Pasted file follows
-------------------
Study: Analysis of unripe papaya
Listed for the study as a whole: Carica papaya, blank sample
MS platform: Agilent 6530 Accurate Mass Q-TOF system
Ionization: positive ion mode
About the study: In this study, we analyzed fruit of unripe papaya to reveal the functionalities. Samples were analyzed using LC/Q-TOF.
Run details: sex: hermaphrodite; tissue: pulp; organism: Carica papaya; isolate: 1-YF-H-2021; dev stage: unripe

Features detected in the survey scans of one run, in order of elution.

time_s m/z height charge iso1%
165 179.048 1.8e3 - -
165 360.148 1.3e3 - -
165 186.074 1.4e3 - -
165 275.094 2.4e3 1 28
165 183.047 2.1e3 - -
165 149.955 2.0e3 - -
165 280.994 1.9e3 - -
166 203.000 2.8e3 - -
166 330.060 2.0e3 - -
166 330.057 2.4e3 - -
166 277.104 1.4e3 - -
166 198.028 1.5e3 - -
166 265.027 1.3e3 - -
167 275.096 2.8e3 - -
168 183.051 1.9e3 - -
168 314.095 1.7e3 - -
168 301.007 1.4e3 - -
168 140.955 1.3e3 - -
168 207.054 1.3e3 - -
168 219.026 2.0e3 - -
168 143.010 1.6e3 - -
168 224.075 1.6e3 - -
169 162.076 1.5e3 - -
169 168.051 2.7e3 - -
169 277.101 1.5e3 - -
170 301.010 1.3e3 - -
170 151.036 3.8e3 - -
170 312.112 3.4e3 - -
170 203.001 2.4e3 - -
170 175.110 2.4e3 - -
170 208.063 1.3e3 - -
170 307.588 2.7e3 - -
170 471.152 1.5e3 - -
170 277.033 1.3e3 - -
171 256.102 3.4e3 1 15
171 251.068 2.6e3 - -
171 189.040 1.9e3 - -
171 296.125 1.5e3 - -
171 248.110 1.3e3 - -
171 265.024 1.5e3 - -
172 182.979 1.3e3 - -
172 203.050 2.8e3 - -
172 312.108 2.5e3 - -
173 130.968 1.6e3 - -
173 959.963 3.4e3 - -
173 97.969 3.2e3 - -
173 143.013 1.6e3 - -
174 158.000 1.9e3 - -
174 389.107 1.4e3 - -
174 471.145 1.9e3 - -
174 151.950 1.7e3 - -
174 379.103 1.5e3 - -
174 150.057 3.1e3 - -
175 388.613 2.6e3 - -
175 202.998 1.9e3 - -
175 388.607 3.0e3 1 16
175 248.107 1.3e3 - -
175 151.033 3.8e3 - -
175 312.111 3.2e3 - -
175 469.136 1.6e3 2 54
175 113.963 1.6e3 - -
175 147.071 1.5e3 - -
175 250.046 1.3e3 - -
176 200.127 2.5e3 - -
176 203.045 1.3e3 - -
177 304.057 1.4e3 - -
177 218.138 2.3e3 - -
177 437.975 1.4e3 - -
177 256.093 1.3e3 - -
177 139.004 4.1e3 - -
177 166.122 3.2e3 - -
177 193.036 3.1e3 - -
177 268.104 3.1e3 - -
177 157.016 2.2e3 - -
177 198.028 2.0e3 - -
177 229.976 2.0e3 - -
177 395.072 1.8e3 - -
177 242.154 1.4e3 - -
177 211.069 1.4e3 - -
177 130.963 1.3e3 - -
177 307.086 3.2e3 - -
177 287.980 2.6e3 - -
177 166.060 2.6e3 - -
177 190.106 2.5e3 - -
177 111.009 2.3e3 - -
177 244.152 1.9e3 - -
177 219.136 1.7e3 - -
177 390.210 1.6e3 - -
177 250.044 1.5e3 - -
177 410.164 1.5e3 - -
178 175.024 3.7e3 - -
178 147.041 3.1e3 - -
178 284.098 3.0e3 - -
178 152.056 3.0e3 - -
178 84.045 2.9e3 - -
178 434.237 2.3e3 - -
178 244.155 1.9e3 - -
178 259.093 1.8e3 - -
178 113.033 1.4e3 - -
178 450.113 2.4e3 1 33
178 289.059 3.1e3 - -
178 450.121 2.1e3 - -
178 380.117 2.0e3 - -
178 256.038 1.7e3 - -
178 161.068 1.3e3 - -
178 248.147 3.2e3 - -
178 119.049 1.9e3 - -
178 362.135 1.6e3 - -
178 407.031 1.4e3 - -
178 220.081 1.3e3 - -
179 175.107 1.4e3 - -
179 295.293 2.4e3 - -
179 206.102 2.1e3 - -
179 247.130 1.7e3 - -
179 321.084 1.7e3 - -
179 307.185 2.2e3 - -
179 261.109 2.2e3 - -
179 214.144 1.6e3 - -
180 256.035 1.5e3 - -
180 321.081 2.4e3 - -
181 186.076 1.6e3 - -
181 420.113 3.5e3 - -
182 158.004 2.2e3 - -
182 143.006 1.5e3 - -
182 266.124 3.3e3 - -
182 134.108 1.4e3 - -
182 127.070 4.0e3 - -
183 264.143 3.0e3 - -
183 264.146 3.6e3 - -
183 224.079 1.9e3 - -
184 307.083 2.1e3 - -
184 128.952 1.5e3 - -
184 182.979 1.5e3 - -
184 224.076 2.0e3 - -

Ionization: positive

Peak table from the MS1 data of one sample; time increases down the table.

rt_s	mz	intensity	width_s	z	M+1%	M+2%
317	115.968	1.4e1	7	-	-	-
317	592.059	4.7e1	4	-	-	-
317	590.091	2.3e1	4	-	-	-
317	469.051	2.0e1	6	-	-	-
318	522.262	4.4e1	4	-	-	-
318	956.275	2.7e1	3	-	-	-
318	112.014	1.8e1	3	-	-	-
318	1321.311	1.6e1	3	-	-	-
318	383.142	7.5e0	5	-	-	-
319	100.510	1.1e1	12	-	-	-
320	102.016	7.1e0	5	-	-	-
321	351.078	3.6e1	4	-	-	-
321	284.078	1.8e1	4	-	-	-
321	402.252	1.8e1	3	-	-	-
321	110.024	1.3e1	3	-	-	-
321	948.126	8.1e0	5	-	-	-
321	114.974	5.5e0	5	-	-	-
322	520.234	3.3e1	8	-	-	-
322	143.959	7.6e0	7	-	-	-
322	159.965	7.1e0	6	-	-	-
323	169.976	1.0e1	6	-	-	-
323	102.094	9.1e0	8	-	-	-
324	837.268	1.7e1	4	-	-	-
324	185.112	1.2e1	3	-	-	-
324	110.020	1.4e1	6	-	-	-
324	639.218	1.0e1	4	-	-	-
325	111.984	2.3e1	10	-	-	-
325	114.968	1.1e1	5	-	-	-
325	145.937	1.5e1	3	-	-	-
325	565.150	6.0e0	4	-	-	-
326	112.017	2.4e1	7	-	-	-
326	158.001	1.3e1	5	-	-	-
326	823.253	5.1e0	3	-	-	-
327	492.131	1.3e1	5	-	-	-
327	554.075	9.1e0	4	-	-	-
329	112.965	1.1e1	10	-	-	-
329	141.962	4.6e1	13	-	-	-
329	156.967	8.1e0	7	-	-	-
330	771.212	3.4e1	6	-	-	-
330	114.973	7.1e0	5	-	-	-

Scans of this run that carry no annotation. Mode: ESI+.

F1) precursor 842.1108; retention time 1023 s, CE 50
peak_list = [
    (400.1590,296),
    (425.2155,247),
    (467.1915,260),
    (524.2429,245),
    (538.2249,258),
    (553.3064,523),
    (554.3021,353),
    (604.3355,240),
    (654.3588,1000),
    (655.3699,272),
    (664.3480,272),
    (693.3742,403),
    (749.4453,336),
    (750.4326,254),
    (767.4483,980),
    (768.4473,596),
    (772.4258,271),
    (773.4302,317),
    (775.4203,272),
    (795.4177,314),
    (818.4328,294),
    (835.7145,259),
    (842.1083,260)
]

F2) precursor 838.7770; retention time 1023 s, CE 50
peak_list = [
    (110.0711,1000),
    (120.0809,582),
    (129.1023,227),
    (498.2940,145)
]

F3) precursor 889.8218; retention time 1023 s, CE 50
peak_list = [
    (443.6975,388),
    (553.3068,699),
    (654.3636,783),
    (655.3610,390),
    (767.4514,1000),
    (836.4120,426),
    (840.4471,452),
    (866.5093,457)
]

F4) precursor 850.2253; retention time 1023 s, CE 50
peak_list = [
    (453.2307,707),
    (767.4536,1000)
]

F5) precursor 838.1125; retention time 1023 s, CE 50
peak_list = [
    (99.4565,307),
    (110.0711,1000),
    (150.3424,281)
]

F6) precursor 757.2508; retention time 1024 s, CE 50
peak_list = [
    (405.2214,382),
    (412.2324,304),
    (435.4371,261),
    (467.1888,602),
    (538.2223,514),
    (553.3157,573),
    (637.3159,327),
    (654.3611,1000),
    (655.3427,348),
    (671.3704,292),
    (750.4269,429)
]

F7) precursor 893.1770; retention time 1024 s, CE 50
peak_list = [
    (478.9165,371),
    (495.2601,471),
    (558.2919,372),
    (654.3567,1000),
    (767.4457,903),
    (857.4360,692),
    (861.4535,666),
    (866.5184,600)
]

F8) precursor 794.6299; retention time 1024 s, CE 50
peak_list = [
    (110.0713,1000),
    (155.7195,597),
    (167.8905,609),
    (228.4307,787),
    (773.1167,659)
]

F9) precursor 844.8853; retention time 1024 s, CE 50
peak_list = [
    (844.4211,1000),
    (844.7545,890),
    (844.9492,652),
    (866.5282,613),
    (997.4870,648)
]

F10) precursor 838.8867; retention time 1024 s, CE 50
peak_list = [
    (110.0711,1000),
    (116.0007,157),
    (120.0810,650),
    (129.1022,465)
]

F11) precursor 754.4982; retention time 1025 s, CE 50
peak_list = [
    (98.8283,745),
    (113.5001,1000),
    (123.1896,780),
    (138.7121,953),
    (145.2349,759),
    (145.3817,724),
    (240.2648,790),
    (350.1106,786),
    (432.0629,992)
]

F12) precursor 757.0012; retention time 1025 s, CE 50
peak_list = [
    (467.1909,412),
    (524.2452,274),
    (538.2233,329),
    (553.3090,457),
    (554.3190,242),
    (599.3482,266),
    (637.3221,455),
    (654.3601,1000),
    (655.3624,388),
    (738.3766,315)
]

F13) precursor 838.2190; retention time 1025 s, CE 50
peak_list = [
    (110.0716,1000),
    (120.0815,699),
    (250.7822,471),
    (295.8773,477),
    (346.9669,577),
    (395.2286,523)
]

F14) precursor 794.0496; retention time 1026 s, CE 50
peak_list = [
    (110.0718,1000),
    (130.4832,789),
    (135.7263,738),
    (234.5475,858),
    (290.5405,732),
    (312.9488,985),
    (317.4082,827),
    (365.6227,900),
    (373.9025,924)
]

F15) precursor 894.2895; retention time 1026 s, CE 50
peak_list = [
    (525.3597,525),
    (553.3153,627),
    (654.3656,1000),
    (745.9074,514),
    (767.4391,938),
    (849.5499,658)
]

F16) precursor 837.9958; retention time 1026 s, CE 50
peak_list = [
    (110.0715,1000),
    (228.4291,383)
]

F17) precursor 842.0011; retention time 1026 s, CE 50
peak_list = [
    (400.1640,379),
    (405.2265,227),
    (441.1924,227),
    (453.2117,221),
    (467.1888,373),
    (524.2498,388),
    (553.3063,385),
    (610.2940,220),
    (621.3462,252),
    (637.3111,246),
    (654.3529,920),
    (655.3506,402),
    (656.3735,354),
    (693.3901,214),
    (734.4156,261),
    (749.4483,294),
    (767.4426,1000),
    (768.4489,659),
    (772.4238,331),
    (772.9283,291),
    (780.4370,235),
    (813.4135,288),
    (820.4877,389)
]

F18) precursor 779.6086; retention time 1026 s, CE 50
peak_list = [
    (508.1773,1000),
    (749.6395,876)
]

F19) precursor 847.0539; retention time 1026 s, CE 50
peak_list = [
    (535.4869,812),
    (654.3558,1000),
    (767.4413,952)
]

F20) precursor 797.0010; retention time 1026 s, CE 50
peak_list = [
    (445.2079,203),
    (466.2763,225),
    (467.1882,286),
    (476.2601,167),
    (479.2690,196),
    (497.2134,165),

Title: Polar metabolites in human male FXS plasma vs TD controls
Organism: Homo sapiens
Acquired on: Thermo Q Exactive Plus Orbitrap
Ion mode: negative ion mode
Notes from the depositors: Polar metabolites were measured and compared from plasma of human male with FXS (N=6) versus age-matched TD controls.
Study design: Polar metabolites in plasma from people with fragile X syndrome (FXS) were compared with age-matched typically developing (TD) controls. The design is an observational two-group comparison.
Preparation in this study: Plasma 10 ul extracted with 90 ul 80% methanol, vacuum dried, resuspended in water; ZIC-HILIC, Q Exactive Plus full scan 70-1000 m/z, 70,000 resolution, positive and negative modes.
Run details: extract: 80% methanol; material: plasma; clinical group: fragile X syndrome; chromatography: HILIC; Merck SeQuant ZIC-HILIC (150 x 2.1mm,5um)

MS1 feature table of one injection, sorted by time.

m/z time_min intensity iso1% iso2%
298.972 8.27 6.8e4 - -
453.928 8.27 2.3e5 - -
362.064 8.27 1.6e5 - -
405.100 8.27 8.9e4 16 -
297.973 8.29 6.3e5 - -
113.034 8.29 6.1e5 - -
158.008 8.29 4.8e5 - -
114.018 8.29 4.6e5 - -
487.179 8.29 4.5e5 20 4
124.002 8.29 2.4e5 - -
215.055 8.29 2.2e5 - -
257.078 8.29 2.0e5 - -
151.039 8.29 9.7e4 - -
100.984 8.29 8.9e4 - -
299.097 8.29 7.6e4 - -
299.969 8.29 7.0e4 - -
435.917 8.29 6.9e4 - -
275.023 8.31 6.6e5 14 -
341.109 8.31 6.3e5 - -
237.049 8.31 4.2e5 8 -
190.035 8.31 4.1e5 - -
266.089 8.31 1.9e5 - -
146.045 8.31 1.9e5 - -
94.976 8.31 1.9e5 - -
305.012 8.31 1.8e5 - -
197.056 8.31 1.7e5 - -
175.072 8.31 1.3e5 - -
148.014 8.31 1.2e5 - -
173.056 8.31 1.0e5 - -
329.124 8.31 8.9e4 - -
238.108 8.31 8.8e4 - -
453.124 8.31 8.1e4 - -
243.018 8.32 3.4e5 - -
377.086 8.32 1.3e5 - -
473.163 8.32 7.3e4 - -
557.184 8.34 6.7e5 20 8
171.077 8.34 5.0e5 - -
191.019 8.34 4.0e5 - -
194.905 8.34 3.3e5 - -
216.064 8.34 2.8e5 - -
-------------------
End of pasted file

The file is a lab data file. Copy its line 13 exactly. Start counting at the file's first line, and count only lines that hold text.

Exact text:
165 183.047 2.1e3 - -